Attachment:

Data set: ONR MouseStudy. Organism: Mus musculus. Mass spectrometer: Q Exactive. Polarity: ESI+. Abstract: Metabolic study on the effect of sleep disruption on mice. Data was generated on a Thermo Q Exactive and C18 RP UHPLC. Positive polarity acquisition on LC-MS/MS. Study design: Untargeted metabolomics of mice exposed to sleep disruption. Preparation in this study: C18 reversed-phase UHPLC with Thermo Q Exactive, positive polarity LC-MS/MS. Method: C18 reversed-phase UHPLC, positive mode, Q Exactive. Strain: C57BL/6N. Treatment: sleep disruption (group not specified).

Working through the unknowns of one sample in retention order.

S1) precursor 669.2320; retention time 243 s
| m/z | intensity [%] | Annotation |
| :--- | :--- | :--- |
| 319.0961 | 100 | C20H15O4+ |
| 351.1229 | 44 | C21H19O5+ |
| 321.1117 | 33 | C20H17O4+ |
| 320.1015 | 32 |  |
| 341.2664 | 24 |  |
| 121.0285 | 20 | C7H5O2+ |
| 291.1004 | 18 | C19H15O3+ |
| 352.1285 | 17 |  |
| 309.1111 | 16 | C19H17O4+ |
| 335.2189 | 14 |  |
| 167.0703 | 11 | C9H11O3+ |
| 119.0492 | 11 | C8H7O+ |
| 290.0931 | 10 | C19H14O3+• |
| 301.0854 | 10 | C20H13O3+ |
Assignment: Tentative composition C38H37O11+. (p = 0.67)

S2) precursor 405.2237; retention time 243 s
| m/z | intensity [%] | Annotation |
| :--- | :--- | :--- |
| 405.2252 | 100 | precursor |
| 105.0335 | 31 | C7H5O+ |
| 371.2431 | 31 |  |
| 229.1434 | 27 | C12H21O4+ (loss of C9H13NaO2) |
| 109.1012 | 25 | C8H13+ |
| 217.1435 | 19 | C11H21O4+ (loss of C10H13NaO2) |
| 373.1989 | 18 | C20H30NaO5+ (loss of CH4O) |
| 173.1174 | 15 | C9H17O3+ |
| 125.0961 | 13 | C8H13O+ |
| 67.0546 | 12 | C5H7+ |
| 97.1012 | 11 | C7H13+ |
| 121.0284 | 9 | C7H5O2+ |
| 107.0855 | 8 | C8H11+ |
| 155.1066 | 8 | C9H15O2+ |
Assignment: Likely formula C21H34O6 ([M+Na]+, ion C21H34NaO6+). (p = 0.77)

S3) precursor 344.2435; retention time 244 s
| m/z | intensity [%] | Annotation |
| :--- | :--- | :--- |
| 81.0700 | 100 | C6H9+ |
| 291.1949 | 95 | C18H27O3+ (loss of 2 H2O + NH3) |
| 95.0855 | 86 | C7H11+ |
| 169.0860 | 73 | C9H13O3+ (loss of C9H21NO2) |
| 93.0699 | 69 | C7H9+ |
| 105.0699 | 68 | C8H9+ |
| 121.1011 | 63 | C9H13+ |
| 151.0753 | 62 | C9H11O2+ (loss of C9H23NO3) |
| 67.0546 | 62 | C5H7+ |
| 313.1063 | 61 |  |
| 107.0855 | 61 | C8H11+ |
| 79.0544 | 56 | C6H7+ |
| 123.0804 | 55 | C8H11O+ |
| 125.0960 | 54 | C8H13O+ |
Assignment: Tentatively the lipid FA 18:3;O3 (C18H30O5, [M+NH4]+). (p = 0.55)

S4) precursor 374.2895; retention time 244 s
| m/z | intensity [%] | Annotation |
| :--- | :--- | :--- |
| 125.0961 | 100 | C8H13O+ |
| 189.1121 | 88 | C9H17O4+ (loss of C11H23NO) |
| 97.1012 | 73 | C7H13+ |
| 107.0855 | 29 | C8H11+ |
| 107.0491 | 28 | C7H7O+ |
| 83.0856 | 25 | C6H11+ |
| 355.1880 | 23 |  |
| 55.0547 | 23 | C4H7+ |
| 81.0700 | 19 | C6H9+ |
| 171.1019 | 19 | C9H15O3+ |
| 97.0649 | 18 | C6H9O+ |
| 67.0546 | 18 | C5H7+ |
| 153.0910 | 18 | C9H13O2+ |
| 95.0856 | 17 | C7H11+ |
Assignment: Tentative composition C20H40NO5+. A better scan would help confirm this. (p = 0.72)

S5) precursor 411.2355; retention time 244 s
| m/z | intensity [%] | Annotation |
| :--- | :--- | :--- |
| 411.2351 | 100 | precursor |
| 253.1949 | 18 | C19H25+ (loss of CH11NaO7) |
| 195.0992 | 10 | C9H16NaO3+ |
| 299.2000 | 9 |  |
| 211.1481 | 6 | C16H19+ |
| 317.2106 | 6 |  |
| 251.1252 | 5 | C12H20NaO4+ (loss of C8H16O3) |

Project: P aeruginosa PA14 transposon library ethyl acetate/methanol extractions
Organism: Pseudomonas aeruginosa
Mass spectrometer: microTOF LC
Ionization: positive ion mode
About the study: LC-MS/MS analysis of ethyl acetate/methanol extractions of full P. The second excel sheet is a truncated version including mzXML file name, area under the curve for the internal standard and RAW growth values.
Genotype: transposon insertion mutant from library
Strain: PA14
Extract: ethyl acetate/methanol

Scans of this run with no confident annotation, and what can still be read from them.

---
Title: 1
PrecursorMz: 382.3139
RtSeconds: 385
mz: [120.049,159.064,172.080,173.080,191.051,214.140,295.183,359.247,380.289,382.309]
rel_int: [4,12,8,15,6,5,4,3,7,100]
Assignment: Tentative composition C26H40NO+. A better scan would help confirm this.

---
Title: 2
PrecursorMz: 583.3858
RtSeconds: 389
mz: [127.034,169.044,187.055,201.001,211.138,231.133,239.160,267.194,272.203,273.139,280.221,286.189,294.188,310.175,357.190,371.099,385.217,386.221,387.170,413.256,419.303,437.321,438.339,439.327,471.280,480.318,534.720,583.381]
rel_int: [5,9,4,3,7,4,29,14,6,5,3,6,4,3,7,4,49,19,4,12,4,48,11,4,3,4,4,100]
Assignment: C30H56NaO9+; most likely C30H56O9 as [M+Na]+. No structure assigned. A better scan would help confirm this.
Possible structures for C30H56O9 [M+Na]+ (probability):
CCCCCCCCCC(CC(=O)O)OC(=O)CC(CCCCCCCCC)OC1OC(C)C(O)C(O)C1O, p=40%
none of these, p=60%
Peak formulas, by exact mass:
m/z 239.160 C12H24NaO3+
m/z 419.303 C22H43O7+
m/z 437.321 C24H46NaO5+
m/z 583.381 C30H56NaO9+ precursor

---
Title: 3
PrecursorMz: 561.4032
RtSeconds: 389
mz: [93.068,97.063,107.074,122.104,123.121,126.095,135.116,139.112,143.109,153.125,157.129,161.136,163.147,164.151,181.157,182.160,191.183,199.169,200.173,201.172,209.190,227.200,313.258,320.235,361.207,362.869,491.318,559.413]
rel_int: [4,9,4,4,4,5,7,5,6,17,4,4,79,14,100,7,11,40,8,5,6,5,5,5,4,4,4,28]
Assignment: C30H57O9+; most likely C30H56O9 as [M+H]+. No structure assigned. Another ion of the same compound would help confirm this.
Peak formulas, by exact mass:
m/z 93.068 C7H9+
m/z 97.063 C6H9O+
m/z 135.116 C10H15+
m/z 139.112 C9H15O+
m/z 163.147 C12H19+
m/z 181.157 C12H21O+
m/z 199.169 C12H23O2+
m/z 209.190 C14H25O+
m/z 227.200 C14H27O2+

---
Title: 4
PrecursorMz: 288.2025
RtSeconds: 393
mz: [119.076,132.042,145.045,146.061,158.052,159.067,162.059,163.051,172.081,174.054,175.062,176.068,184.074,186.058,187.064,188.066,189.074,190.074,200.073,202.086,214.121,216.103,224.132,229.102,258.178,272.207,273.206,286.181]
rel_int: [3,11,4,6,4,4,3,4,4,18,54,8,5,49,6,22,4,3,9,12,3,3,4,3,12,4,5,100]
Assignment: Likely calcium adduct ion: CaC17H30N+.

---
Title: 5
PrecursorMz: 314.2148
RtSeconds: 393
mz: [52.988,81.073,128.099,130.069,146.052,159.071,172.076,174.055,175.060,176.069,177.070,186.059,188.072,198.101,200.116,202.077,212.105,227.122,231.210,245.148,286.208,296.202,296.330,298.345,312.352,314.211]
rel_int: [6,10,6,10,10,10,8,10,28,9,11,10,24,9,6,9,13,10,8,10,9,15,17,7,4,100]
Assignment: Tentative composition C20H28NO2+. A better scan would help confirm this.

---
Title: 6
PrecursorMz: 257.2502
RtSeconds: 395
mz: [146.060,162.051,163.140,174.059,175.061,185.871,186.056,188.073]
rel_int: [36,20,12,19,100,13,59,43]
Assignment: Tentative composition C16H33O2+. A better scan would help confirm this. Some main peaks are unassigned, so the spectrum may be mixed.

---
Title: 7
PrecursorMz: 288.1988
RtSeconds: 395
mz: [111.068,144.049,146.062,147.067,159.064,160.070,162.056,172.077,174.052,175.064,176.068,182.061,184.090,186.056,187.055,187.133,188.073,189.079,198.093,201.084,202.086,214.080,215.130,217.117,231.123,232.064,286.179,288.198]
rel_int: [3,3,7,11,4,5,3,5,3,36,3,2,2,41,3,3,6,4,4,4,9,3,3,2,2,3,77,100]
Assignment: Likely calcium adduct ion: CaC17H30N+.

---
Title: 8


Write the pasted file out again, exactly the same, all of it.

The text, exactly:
Data set: ONR MouseStudy. Organism: Mus musculus. Mass spectrometer: Q Exactive. Polarity: ESI+. Abstract: Metabolic study on the effect of sleep disruption on mice. Data was generated on a Thermo Q Exactive and C18 RP UHPLC. Positive polarity acquisition on LC-MS/MS. Study design: Untargeted metabolomics of mice exposed to sleep disruption. Preparation in this study: C18 reversed-phase UHPLC with Thermo Q Exactive, positive polarity LC-MS/MS. Method: C18 reversed-phase UHPLC, positive mode, Q Exactive. Strain: C57BL/6N. Treatment: sleep disruption (group not specified).

Working through the unknowns of one sample in retention order.

S1) precursor 669.2320; retention time 243 s
| m/z | intensity [%] | Annotation |
| :--- | :--- | :--- |
| 319.0961 | 100 | C20H15O4+ |
| 351.1229 | 44 | C21H19O5+ |
| 321.1117 | 33 | C20H17O4+ |
| 320.1015 | 32 |  |
| 341.2664 | 24 |  |
| 121.0285 | 20 | C7H5O2+ |
| 291.1004 | 18 | C19H15O3+ |
| 352.1285 | 17 |  |
| 309.1111 | 16 | C19H17O4+ |
| 335.2189 | 14 |  |
| 167.0703 | 11 | C9H11O3+ |
| 119.0492 | 11 | C8H7O+ |
| 290.0931 | 10 | C19H14O3+• |
| 301.0854 | 10 | C20H13O3+ |
Assignment: Tentative composition C38H37O11+. (p = 0.67)

S2) precursor 405.2237; retention time 243 s
| m/z | intensity [%] | Annotation |
| :--- | :--- | :--- |
| 405.2252 | 100 | precursor |
| 105.0335 | 31 | C7H5O+ |
| 371.2431 | 31 |  |
| 229.1434 | 27 | C12H21O4+ (loss of C9H13NaO2) |
| 109.1012 | 25 | C8H13+ |
| 217.1435 | 19 | C11H21O4+ (loss of C10H13NaO2) |
| 373.1989 | 18 | C20H30NaO5+ (loss of CH4O) |
| 173.1174 | 15 | C9H17O3+ |
| 125.0961 | 13 | C8H13O+ |
| 67.0546 | 12 | C5H7+ |
| 97.1012 | 11 | C7H13+ |
| 121.0284 | 9 | C7H5O2+ |
| 107.0855 | 8 | C8H11+ |
| 155.1066 | 8 | C9H15O2+ |
Assignment: Likely formula C21H34O6 ([M+Na]+, ion C21H34NaO6+). (p = 0.77)

S3) precursor 344.2435; retention time 244 s
| m/z | intensity [%] | Annotation |
| :--- | :--- | :--- |
| 81.0700 | 100 | C6H9+ |
| 291.1949 | 95 | C18H27O3+ (loss of 2 H2O + NH3) |
| 95.0855 | 86 | C7H11+ |
| 169.0860 | 73 | C9H13O3+ (loss of C9H21NO2) |
| 93.0699 | 69 | C7H9+ |
| 105.0699 | 68 | C8H9+ |
| 121.1011 | 63 | C9H13+ |
| 151.0753 | 62 | C9H11O2+ (loss of C9H23NO3) |
| 67.0546 | 62 | C5H7+ |
| 313.1063 | 61 |  |
| 107.0855 | 61 | C8H11+ |
| 79.0544 | 56 | C6H7+ |
| 123.0804 | 55 | C8H11O+ |
| 125.0960 | 54 | C8H13O+ |
Assignment: Tentatively the lipid FA 18:3;O3 (C18H30O5, [M+NH4]+). (p = 0.55)

S4) precursor 374.2895; retention time 244 s
| m/z | intensity [%] | Annotation |
| :--- | :--- | :--- |
| 125.0961 | 100 | C8H13O+ |
| 189.1121 | 88 | C9H17O4+ (loss of C11H23NO) |
| 97.1012 | 73 | C7H13+ |
| 107.0855 | 29 | C8H11+ |
| 107.0491 | 28 | C7H7O+ |
| 83.0856 | 25 | C6H11+ |
| 355.1880 | 23 |  |
| 55.0547 | 23 | C4H7+ |
| 81.0700 | 19 | C6H9+ |
| 171.1019 | 19 | C9H15O3+ |
| 97.0649 | 18 | C6H9O+ |
| 67.0546 | 18 | C5H7+ |
| 153.0910 | 18 | C9H13O2+ |
| 95.0856 | 17 | C7H11+ |
Assignment: Tentative composition C20H40NO5+. A better scan would help confirm this. (p = 0.72)

S5) precursor 411.2355; retention time 244 s
| m/z | intensity [%] | Annotation |
| :--- | :--- | :--- |
| 411.2351 | 100 | precursor |
| 253.1949 | 18 | C19H25+ (loss of CH11NaO7) |
| 195.0992 | 10 | C9H16NaO3+ |
| 299.2000 | 9 |  |
| 211.1481 | 6 | C16H19+ |
| 317.2106 | 6 |  |
| 251.1252 | 5 | C12H20NaO4+ (loss of C8H16O3) |

Project: P aeruginosa PA14 transposon library ethyl acetate/methanol extractions
Organism: Pseudomonas aeruginosa
Mass spectrometer: microTOF LC
Ionization: positive ion mode
About the study: LC-MS/MS analysis of ethyl acetate/methanol extractions of full P. The second excel sheet is a truncated version including mzXML file name, area under the curve for the internal standard and RAW growth values.
Genotype: transposon insertion mutant from library
Strain: PA14
Extract: ethyl acetate/methanol

Scans of this run with no confident annotation, and what can still be read from them.

---
Title: 1
PrecursorMz: 382.3139
RtSeconds: 385
mz: [120.049,159.064,172.080,173.080,191.051,214.140,295.183,359.247,380.289,382.309]
rel_int: [4,12,8,15,6,5,4,3,7,100]
Assignment: Tentative composition C26H40NO+. A better scan would help confirm this.

---
Title: 2
PrecursorMz: 583.3858
RtSeconds: 389
mz: [127.034,169.044,187.055,201.001,211.138,231.133,239.160,267.194,272.203,273.139,280.221,286.189,294.188,310.175,357.190,371.099,385.217,386.221,387.170,413.256,419.303,437.321,438.339,439.327,471.280,480.318,534.720,583.381]
rel_int: [5,9,4,3,7,4,29,14,6,5,3,6,4,3,7,4,49,19,4,12,4,48,11,4,3,4,4,100]
Assignment: C30H56NaO9+; most likely C30H56O9 as [M+Na]+. No structure assigned. A better scan would help confirm this.
Possible structures for C30H56O9 [M+Na]+ (probability):
CCCCCCCCCC(CC(=O)O)OC(=O)CC(CCCCCCCCC)OC1OC(C)C(O)C(O)C1O, p=40%
none of these, p=60%
Peak formulas, by exact mass:
m/z 239.160 C12H24NaO3+
m/z 419.303 C22H43O7+
m/z 437.321 C24H46NaO5+
m/z 583.381 C30H56NaO9+ precursor

---
Title: 3
PrecursorMz: 561.4032
RtSeconds: 389
mz: [93.068,97.063,107.074,122.104,123.121,126.095,135.116,139.112,143.109,153.125,157.129,161.136,163.147,164.151,181.157,182.160,191.183,199.169,200.173,201.172,209.190,227.200,313.258,320.235,361.207,362.869,491.318,559.413]
rel_int: [4,9,4,4,4,5,7,5,6,17,4,4,79,14,100,7,11,40,8,5,6,5,5,5,4,4,4,28]
Assignment: C30H57O9+; most likely C30H56O9 as [M+H]+. No structure assigned. Another ion of the same compound would help confirm this.
Peak formulas, by exact mass:
m/z 93.068 C7H9+
m/z 97.063 C6H9O+
m/z 135.116 C10H15+
m/z 139.112 C9H15O+
m/z 163.147 C12H19+
m/z 181.157 C12H21O+
m/z 199.169 C12H23O2+
m/z 209.190 C14H25O+
m/z 227.200 C14H27O2+

---
Title: 4
PrecursorMz: 288.2025
RtSeconds: 393
mz: [119.076,132.042,145.045,146.061,158.052,159.067,162.059,163.051,172.081,174.054,175.062,176.068,184.074,186.058,187.064,188.066,189.074,190.074,200.073,202.086,214.121,216.103,224.132,229.102,258.178,272.207,273.206,286.181]
rel_int: [3,11,4,6,4,4,3,4,4,18,54,8,5,49,6,22,4,3,9,12,3,3,4,3,12,4,5,100]
Assignment: Likely calcium adduct ion: CaC17H30N+.

---
Title: 5
PrecursorMz: 314.2148
RtSeconds: 393
mz: [52.988,81.073,128.099,130.069,146.052,159.071,172.076,174.055,175.060,176.069,177.070,186.059,188.072,198.101,200.116,202.077,212.105,227.122,231.210,245.148,286.208,296.202,296.330,298.345,312.352,314.211]
rel_int: [6,10,6,10,10,10,8,10,28,9,11,10,24,9,6,9,13,10,8,10,9,15,17,7,4,100]
Assignment: Tentative composition C20H28NO2+. A better scan would help confirm this.

---
Title: 6
PrecursorMz: 257.2502
RtSeconds: 395
mz: [146.060,162.051,163.140,174.059,175.061,185.871,186.056,188.073]
rel_int: [36,20,12,19,100,13,59,43]
Assignment: Tentative composition C16H33O2+. A better scan would help confirm this. Some main peaks are unassigned, so the spectrum may be mixed.

---
Title: 7
PrecursorMz: 288.1988
RtSeconds: 395
mz: [111.068,144.049,146.062,147.067,159.064,160.070,162.056,172.077,174.052,175.064,176.068,182.061,184.090,186.056,187.055,187.133,188.073,189.079,198.093,201.084,202.086,214.080,215.130,217.117,231.123,232.064,286.179,288.198]
rel_int: [3,3,7,11,4,5,3,5,3,36,3,2,2,41,3,3,6,4,4,4,9,3,3,2,2,3,77,100]
Assignment: Likely calcium adduct ion: CaC17H30N+.

---
Title: 8